On March 2, ECDC published The continuing problem of measles in Europe. Click through for links and related material.
On 25 February 2015, the World Health Organisation Regional Office for Europe urgently called on policy makers, health care workers and parents to immediately step up vaccination against measles across age groups at risk.
In the last five years Europe has experienced a dramatic resurgence of measles and rubella, and several countries reported outbreaks with case numbers in the thousands. Notably, Germany has reported more than 600 cases already for 2015, as part of an ongoing outbreak in Berlin.
In the last 10 years, on average 40% of measles cases in the EU were over 14 years old. Moreover, high notification rates have been reported in infants below one year of age (6.2% of cases in 2014), an age group too young to be vaccinated and who most benefit from herd immunity.
In 2014 , 30 EU/EEA countries reported 3 616 measles cases; among those with known vaccination status, 83.0% were completely unvaccinated.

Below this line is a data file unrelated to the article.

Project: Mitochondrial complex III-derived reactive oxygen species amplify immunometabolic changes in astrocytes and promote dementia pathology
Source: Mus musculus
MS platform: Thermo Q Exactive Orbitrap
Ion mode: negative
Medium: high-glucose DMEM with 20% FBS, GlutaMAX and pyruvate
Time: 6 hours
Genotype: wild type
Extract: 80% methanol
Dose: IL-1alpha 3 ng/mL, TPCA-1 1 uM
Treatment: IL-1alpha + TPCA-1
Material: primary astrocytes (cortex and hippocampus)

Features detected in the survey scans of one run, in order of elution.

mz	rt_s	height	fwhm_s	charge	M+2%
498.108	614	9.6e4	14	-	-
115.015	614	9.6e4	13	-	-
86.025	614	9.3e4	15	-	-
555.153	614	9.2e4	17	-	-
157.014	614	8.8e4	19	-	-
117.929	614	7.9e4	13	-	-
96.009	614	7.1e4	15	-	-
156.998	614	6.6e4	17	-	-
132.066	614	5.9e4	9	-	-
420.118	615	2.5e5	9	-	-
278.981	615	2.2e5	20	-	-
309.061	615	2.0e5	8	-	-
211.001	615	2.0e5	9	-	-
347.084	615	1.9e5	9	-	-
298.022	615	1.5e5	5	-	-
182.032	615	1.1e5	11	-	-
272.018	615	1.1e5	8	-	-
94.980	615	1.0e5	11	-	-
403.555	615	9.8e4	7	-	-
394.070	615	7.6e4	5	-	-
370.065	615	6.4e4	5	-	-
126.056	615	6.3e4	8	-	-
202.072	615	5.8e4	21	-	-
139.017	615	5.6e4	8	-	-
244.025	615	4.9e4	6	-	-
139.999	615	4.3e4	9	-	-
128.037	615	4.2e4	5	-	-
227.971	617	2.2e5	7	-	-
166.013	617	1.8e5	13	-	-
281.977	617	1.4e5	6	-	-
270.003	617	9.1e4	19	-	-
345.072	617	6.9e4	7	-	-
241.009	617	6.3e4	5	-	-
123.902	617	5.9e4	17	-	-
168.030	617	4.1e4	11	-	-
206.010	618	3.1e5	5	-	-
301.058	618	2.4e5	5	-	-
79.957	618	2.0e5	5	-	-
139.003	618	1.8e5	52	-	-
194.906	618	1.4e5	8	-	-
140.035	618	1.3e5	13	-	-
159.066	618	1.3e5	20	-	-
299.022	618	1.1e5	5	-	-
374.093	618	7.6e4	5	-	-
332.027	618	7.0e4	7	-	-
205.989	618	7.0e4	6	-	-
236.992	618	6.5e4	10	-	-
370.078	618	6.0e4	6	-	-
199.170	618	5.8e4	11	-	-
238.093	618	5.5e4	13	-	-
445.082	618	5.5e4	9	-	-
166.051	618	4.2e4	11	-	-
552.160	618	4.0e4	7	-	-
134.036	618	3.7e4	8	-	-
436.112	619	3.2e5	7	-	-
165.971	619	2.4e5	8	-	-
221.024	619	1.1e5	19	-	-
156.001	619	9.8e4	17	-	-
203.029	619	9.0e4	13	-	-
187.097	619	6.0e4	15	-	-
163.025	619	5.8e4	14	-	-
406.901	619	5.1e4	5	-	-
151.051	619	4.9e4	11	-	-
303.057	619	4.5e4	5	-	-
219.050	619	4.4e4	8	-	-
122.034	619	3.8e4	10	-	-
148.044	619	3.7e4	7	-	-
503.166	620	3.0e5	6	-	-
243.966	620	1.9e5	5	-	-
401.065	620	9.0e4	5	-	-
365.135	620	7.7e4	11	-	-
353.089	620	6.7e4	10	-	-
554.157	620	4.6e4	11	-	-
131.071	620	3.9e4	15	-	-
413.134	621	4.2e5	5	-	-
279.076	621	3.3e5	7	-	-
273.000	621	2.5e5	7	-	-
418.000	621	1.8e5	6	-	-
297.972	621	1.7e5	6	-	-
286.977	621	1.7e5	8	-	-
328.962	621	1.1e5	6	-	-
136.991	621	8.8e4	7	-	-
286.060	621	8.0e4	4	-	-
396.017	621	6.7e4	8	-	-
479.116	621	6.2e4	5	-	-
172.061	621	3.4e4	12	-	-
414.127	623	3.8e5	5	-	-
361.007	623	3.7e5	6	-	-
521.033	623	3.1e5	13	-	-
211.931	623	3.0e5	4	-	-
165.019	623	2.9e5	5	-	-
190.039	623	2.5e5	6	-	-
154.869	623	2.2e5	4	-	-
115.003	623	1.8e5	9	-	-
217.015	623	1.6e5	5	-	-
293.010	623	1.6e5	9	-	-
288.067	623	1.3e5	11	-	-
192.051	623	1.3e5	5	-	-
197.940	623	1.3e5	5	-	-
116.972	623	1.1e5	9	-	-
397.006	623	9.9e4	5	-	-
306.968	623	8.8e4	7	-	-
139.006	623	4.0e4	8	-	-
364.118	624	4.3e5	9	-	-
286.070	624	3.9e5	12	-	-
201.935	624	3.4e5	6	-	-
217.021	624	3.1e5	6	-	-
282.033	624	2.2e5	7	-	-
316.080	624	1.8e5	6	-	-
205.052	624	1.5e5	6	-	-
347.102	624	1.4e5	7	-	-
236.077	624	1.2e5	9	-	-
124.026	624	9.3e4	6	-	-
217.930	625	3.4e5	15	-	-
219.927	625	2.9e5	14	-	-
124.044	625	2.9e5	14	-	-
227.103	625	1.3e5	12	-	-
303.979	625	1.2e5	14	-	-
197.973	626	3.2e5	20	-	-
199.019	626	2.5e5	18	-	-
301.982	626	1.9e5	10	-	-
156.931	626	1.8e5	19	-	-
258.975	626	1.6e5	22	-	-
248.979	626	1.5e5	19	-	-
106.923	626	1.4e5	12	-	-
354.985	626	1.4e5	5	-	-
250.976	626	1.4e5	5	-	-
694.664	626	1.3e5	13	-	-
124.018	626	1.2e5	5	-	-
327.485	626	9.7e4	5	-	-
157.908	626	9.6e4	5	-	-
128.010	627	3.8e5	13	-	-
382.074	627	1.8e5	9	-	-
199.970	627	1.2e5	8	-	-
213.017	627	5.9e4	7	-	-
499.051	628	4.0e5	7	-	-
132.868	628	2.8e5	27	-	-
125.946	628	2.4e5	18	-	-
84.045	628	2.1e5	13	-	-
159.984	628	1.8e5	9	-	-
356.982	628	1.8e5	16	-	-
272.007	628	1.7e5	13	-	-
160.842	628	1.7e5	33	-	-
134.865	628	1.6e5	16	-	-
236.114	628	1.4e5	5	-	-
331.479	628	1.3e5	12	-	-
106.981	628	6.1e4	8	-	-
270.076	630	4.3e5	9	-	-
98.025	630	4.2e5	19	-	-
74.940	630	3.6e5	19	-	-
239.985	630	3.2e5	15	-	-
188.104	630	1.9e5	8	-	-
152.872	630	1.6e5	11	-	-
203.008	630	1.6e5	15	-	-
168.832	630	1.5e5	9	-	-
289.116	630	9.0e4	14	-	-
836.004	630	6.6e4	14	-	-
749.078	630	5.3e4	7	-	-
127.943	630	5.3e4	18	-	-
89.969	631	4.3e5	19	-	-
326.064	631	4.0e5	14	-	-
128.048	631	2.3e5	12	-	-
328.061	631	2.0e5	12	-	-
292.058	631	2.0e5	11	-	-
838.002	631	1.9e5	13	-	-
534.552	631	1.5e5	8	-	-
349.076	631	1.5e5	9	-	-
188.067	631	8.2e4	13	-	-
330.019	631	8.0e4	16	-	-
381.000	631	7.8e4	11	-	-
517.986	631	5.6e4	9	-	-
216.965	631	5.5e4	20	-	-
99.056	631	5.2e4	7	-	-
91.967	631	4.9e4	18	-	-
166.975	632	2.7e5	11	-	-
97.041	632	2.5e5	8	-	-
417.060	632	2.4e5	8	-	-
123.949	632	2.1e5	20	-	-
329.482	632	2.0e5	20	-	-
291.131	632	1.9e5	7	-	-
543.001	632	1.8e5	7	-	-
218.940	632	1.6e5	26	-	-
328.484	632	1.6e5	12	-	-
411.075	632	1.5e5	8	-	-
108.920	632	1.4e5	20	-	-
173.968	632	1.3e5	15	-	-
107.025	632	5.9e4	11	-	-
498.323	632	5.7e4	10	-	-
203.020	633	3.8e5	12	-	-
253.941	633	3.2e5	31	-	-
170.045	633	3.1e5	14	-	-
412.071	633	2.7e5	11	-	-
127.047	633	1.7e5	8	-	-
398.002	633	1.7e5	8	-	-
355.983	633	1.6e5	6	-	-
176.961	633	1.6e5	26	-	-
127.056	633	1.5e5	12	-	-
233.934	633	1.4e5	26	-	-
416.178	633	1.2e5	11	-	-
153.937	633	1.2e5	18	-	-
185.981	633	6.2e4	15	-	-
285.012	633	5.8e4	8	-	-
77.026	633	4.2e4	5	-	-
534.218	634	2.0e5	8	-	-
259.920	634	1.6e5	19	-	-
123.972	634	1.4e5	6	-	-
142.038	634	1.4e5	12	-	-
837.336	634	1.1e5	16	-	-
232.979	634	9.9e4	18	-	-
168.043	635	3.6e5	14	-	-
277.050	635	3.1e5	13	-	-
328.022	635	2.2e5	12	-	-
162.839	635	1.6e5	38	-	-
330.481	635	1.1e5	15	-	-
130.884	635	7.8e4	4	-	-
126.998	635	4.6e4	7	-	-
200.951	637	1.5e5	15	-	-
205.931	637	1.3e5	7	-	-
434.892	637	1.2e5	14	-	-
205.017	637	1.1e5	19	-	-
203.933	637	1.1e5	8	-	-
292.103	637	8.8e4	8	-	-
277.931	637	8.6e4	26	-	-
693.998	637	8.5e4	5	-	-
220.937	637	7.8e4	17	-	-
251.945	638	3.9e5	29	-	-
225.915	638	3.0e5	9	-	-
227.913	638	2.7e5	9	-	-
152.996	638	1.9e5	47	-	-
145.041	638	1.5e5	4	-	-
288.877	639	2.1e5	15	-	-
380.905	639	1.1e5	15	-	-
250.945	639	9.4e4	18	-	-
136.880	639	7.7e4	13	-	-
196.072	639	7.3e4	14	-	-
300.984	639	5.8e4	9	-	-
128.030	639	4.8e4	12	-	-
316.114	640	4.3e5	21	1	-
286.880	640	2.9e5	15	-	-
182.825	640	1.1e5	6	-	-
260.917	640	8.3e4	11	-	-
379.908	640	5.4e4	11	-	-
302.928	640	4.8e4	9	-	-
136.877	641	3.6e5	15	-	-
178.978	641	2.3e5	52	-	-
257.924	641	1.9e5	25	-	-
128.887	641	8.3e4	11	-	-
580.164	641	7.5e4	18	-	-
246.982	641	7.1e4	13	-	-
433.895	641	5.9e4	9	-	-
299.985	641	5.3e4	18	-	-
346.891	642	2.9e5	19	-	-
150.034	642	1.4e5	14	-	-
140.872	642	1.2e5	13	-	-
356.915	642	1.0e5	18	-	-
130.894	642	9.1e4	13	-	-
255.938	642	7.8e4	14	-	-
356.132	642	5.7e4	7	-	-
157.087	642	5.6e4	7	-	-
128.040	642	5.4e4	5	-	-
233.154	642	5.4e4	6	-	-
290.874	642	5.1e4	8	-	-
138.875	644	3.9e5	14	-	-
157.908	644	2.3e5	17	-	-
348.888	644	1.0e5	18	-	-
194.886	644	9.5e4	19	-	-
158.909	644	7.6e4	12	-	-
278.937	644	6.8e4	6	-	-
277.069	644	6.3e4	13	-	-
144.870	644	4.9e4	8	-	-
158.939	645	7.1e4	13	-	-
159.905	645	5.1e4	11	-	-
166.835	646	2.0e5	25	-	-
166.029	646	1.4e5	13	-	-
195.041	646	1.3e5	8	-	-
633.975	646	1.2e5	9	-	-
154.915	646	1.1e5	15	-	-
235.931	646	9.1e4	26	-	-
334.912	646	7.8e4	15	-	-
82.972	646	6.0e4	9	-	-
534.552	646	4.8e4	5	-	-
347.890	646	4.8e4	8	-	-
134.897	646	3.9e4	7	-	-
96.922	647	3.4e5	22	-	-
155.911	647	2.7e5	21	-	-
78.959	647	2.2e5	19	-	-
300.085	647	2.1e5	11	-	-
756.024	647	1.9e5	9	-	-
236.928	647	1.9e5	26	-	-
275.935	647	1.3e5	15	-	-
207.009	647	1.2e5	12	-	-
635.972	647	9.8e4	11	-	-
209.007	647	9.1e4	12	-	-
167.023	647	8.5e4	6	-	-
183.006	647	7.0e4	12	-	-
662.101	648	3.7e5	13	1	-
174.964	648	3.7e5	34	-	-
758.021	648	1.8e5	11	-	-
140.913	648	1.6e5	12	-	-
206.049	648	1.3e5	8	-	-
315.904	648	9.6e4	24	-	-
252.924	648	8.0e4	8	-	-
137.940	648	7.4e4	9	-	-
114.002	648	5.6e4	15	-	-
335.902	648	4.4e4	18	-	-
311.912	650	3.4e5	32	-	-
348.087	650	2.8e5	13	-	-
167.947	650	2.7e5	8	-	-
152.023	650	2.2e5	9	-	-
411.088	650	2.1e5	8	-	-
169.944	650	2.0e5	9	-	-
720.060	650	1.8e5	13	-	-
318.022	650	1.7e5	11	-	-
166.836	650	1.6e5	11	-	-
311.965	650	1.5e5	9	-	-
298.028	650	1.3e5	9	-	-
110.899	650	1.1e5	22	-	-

There are a number of barriers to reaching the 95% vaccination coverage target with two doses required to eliminate measles effectively, which apply to differing degrees in each European country, notably:
• perceptions by the general population and HCW that measles is a mild disease;
• a decline in public confidence in vaccines in general;
• the existence of pockets of under-vaccinated populations;
• increasing resource constraints of public health budgets.
ECDC endorses the WHO Europe call on boosting vaccination coverage against measles. There are a number of actions that public health authorities can take to increase vaccination coverage:
• Increase access for individuals and families to healthcare services, for some countries this particularly extends to addressing hard-to-reach communities.
• Commit more financial and human resources for MMR immunisation programmes.
• Ensure healthcare workers (HCW) have the required knowledge and skills to appropriately support vaccination take up as they have a critical role to play in parents’ decision making.
• Enhance surveillance quality towards detection and investigation of all suspected cases;
• Respond to outbreaks promptly and actively.
The double failure of not responding adequately to the ongoing measles epidemic and not achieving measles and rubella elimination in the Europe would result in a significant health risk for European citizens and threaten to undermine regional and global disease control efforts.
We need to safeguard decades of progress and ultimately achieve the goal of measles elimination.